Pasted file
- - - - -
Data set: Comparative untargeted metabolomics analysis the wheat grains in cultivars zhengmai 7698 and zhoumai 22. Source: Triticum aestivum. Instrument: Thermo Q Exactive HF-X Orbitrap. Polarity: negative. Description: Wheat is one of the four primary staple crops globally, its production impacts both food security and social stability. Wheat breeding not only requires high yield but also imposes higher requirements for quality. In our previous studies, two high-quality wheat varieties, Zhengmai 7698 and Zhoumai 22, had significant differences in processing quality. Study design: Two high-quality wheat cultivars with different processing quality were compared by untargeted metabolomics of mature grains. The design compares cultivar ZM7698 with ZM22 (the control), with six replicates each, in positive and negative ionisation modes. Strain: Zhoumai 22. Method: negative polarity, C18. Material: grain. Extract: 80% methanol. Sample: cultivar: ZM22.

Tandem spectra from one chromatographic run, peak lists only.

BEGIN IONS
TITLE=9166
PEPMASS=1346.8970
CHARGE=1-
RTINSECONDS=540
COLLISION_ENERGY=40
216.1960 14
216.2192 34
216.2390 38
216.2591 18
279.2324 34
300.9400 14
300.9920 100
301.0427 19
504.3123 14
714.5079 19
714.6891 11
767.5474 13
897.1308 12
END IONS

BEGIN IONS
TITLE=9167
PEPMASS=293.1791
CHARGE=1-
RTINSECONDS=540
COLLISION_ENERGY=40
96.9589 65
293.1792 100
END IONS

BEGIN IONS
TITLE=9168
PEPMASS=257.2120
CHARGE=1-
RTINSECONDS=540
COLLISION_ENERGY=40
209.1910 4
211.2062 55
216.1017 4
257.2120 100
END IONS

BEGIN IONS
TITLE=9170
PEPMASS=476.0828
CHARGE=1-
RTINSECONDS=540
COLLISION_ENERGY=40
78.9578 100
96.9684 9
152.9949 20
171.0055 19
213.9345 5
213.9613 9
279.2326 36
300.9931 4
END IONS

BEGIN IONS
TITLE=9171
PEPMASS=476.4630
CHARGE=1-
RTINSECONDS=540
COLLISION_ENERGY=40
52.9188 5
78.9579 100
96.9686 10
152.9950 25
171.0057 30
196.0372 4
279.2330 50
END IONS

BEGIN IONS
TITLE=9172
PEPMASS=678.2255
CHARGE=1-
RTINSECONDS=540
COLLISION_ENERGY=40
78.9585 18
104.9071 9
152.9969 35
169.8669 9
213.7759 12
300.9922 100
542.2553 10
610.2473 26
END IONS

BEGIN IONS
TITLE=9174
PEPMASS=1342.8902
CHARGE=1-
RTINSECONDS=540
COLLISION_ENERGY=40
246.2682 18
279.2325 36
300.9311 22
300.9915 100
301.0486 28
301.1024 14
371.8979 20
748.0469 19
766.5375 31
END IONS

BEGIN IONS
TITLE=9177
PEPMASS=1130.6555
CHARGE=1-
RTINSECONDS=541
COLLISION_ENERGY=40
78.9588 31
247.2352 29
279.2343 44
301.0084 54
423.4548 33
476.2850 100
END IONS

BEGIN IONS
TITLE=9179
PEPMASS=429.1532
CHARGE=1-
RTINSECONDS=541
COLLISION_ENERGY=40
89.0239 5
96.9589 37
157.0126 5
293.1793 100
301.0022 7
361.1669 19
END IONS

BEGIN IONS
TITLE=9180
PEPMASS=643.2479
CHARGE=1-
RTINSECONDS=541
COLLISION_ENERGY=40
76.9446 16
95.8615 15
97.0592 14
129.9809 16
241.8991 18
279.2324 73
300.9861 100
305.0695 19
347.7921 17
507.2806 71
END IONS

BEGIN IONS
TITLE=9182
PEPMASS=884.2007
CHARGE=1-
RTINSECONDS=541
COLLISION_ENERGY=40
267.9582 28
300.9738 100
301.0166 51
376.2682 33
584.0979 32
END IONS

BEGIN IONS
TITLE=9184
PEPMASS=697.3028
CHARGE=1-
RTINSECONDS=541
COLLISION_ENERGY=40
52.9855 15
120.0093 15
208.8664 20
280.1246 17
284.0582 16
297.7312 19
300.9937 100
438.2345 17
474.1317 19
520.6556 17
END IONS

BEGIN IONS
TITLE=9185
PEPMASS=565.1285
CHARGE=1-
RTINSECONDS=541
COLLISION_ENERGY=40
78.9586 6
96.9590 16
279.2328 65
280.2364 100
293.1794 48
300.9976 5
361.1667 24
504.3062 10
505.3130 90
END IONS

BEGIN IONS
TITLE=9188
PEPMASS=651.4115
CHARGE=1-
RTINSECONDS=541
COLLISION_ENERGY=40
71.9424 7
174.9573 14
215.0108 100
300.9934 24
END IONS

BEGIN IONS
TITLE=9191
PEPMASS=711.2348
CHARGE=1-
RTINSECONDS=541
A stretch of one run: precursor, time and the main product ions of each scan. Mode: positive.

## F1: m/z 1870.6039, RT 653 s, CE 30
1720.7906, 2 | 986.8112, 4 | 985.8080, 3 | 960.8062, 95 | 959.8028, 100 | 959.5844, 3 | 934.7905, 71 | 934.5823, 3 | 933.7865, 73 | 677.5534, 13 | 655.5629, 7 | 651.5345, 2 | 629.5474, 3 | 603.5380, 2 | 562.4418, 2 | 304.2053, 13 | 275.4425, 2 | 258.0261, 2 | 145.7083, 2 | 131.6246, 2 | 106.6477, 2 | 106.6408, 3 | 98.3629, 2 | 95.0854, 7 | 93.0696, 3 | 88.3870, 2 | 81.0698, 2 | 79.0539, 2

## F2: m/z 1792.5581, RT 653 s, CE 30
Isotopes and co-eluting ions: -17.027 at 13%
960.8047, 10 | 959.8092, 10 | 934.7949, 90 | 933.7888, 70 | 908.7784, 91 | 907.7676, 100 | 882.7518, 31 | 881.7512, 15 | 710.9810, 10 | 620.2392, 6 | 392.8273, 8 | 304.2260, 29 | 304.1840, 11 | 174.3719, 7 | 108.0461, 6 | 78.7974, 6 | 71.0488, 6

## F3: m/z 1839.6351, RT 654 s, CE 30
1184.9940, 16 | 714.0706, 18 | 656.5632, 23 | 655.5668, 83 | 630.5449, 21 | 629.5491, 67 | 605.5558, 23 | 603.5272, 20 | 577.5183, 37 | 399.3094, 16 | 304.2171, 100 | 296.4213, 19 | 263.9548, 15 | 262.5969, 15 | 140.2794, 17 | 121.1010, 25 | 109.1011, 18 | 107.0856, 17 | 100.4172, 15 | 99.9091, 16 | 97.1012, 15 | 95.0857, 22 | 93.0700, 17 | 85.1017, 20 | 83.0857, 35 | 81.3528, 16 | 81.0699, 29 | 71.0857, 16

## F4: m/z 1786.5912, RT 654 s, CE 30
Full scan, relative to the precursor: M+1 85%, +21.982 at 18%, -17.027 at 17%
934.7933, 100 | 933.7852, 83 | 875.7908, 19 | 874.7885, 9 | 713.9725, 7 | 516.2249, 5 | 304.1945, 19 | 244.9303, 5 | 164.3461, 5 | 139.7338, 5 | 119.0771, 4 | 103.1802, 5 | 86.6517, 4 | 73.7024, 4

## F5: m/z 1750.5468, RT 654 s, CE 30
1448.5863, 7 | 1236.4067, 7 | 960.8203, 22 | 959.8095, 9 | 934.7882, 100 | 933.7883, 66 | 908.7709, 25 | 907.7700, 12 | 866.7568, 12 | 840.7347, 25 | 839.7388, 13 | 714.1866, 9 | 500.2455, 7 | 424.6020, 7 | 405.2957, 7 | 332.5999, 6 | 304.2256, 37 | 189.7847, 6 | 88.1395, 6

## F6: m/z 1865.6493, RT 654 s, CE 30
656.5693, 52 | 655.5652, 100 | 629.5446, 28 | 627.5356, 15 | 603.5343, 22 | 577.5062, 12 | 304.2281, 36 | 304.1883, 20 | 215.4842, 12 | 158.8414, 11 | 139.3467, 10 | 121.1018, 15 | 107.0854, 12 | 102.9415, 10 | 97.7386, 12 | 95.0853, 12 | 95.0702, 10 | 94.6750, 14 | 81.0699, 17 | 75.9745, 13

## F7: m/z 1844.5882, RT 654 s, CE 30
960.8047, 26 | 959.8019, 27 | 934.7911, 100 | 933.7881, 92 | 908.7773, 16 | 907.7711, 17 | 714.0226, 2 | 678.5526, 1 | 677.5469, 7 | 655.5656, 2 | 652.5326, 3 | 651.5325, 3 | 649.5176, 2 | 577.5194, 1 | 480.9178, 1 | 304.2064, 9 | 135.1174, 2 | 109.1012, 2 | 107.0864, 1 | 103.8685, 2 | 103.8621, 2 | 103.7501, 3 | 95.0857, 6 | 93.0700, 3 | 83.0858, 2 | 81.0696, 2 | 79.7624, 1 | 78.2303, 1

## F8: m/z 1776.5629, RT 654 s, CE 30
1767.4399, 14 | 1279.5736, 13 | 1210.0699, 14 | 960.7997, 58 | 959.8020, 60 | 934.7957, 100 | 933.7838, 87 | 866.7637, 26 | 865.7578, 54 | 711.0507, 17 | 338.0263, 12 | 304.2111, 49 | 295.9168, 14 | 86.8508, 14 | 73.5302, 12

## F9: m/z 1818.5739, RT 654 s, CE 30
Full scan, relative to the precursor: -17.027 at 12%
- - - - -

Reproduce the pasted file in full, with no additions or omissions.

Data set: Comparative untargeted metabolomics analysis the wheat grains in cultivars zhengmai 7698 and zhoumai 22. Source: Triticum aestivum. Instrument: Thermo Q Exactive HF-X Orbitrap. Polarity: negative. Description: Wheat is one of the four primary staple crops globally, its production impacts both food security and social stability. Wheat breeding not only requires high yield but also imposes higher requirements for quality. In our previous studies, two high-quality wheat varieties, Zhengmai 7698 and Zhoumai 22, had significant differences in processing quality. Study design: Two high-quality wheat cultivars with different processing quality were compared by untargeted metabolomics of mature grains. The design compares cultivar ZM7698 with ZM22 (the control), with six replicates each, in positive and negative ionisation modes. Strain: Zhoumai 22. Method: negative polarity, C18. Material: grain. Extract: 80% methanol. Sample: cultivar: ZM22.

Tandem spectra from one chromatographic run, peak lists only.

BEGIN IONS
TITLE=9166
PEPMASS=1346.8970
CHARGE=1-
RTINSECONDS=540
COLLISION_ENERGY=40
216.1960 14
216.2192 34
216.2390 38
216.2591 18
279.2324 34
300.9400 14
300.9920 100
301.0427 19
504.3123 14
714.5079 19
714.6891 11
767.5474 13
897.1308 12
END IONS

BEGIN IONS
TITLE=9167
PEPMASS=293.1791
CHARGE=1-
RTINSECONDS=540
COLLISION_ENERGY=40
96.9589 65
293.1792 100
END IONS

BEGIN IONS
TITLE=9168
PEPMASS=257.2120
CHARGE=1-
RTINSECONDS=540
COLLISION_ENERGY=40
209.1910 4
211.2062 55
216.1017 4
257.2120 100
END IONS

BEGIN IONS
TITLE=9170
PEPMASS=476.0828
CHARGE=1-
RTINSECONDS=540
COLLISION_ENERGY=40
78.9578 100
96.9684 9
152.9949 20
171.0055 19
213.9345 5
213.9613 9
279.2326 36
300.9931 4
END IONS

BEGIN IONS
TITLE=9171
PEPMASS=476.4630
CHARGE=1-
RTINSECONDS=540
COLLISION_ENERGY=40
52.9188 5
78.9579 100
96.9686 10
152.9950 25
171.0057 30
196.0372 4
279.2330 50
END IONS

BEGIN IONS
TITLE=9172
PEPMASS=678.2255
CHARGE=1-
RTINSECONDS=540
COLLISION_ENERGY=40
78.9585 18
104.9071 9
152.9969 35
169.8669 9
213.7759 12
300.9922 100
542.2553 10
610.2473 26
END IONS

BEGIN IONS
TITLE=9174
PEPMASS=1342.8902
CHARGE=1-
RTINSECONDS=540
COLLISION_ENERGY=40
246.2682 18
279.2325 36
300.9311 22
300.9915 100
301.0486 28
301.1024 14
371.8979 20
748.0469 19
766.5375 31
END IONS

BEGIN IONS
TITLE=9177
PEPMASS=1130.6555
CHARGE=1-
RTINSECONDS=541
COLLISION_ENERGY=40
78.9588 31
247.2352 29
279.2343 44
301.0084 54
423.4548 33
476.2850 100
END IONS

BEGIN IONS
TITLE=9179
PEPMASS=429.1532
CHARGE=1-
RTINSECONDS=541
COLLISION_ENERGY=40
89.0239 5
96.9589 37
157.0126 5
293.1793 100
301.0022 7
361.1669 19
END IONS

BEGIN IONS
TITLE=9180
PEPMASS=643.2479
CHARGE=1-
RTINSECONDS=541
COLLISION_ENERGY=40
76.9446 16
95.8615 15
97.0592 14
129.9809 16
241.8991 18
279.2324 73
300.9861 100
305.0695 19
347.7921 17
507.2806 71
END IONS

BEGIN IONS
TITLE=9182
PEPMASS=884.2007
CHARGE=1-
RTINSECONDS=541
COLLISION_ENERGY=40
267.9582 28
300.9738 100
301.0166 51
376.2682 33
584.0979 32
END IONS

BEGIN IONS
TITLE=9184
PEPMASS=697.3028
CHARGE=1-
RTINSECONDS=541
COLLISION_ENERGY=40
52.9855 15
120.0093 15
208.8664 20
280.1246 17
284.0582 16
297.7312 19
300.9937 100
438.2345 17
474.1317 19
520.6556 17
END IONS

BEGIN IONS
TITLE=9185
PEPMASS=565.1285
CHARGE=1-
RTINSECONDS=541
COLLISION_ENERGY=40
78.9586 6
96.9590 16
279.2328 65
280.2364 100
293.1794 48
300.9976 5
361.1667 24
504.3062 10
505.3130 90
END IONS

BEGIN IONS
TITLE=9188
PEPMASS=651.4115
CHARGE=1-
RTINSECONDS=541
COLLISION_ENERGY=40
71.9424 7
174.9573 14
215.0108 100
300.9934 24
END IONS

BEGIN IONS
TITLE=9191
PEPMASS=711.2348
CHARGE=1-
RTINSECONDS=541
A stretch of one run: precursor, time and the main product ions of each scan. Mode: positive.

## F1: m/z 1870.6039, RT 653 s, CE 30
1720.7906, 2 | 986.8112, 4 | 985.8080, 3 | 960.8062, 95 | 959.8028, 100 | 959.5844, 3 | 934.7905, 71 | 934.5823, 3 | 933.7865, 73 | 677.5534, 13 | 655.5629, 7 | 651.5345, 2 | 629.5474, 3 | 603.5380, 2 | 562.4418, 2 | 304.2053, 13 | 275.4425, 2 | 258.0261, 2 | 145.7083, 2 | 131.6246, 2 | 106.6477, 2 | 106.6408, 3 | 98.3629, 2 | 95.0854, 7 | 93.0696, 3 | 88.3870, 2 | 81.0698, 2 | 79.0539, 2

## F2: m/z 1792.5581, RT 653 s, CE 30
Isotopes and co-eluting ions: -17.027 at 13%
960.8047, 10 | 959.8092, 10 | 934.7949, 90 | 933.7888, 70 | 908.7784, 91 | 907.7676, 100 | 882.7518, 31 | 881.7512, 15 | 710.9810, 10 | 620.2392, 6 | 392.8273, 8 | 304.2260, 29 | 304.1840, 11 | 174.3719, 7 | 108.0461, 6 | 78.7974, 6 | 71.0488, 6

## F3: m/z 1839.6351, RT 654 s, CE 30
1184.9940, 16 | 714.0706, 18 | 656.5632, 23 | 655.5668, 83 | 630.5449, 21 | 629.5491, 67 | 605.5558, 23 | 603.5272, 20 | 577.5183, 37 | 399.3094, 16 | 304.2171, 100 | 296.4213, 19 | 263.9548, 15 | 262.5969, 15 | 140.2794, 17 | 121.1010, 25 | 109.1011, 18 | 107.0856, 17 | 100.4172, 15 | 99.9091, 16 | 97.1012, 15 | 95.0857, 22 | 93.0700, 17 | 85.1017, 20 | 83.0857, 35 | 81.3528, 16 | 81.0699, 29 | 71.0857, 16

## F4: m/z 1786.5912, RT 654 s, CE 30
Full scan, relative to the precursor: M+1 85%, +21.982 at 18%, -17.027 at 17%
934.7933, 100 | 933.7852, 83 | 875.7908, 19 | 874.7885, 9 | 713.9725, 7 | 516.2249, 5 | 304.1945, 19 | 244.9303, 5 | 164.3461, 5 | 139.7338, 5 | 119.0771, 4 | 103.1802, 5 | 86.6517, 4 | 73.7024, 4

## F5: m/z 1750.5468, RT 654 s, CE 30
1448.5863, 7 | 1236.4067, 7 | 960.8203, 22 | 959.8095, 9 | 934.7882, 100 | 933.7883, 66 | 908.7709, 25 | 907.7700, 12 | 866.7568, 12 | 840.7347, 25 | 839.7388, 13 | 714.1866, 9 | 500.2455, 7 | 424.6020, 7 | 405.2957, 7 | 332.5999, 6 | 304.2256, 37 | 189.7847, 6 | 88.1395, 6

## F6: m/z 1865.6493, RT 654 s, CE 30
656.5693, 52 | 655.5652, 100 | 629.5446, 28 | 627.5356, 15 | 603.5343, 22 | 577.5062, 12 | 304.2281, 36 | 304.1883, 20 | 215.4842, 12 | 158.8414, 11 | 139.3467, 10 | 121.1018, 15 | 107.0854, 12 | 102.9415, 10 | 97.7386, 12 | 95.0853, 12 | 95.0702, 10 | 94.6750, 14 | 81.0699, 17 | 75.9745, 13

## F7: m/z 1844.5882, RT 654 s, CE 30
960.8047, 26 | 959.8019, 27 | 934.7911, 100 | 933.7881, 92 | 908.7773, 16 | 907.7711, 17 | 714.0226, 2 | 678.5526, 1 | 677.5469, 7 | 655.5656, 2 | 652.5326, 3 | 651.5325, 3 | 649.5176, 2 | 577.5194, 1 | 480.9178, 1 | 304.2064, 9 | 135.1174, 2 | 109.1012, 2 | 107.0864, 1 | 103.8685, 2 | 103.8621, 2 | 103.7501, 3 | 95.0857, 6 | 93.0700, 3 | 83.0858, 2 | 81.0696, 2 | 79.7624, 1 | 78.2303, 1

## F8: m/z 1776.5629, RT 654 s, CE 30
1767.4399, 14 | 1279.5736, 13 | 1210.0699, 14 | 960.7997, 58 | 959.8020, 60 | 934.7957, 100 | 933.7838, 87 | 866.7637, 26 | 865.7578, 54 | 711.0507, 17 | 338.0263, 12 | 304.2111, 49 | 295.9168, 14 | 86.8508, 14 | 73.5302, 12

## F9: m/z 1818.5739, RT 654 s, CE 30
Full scan, relative to the precursor: -17.027 at 12%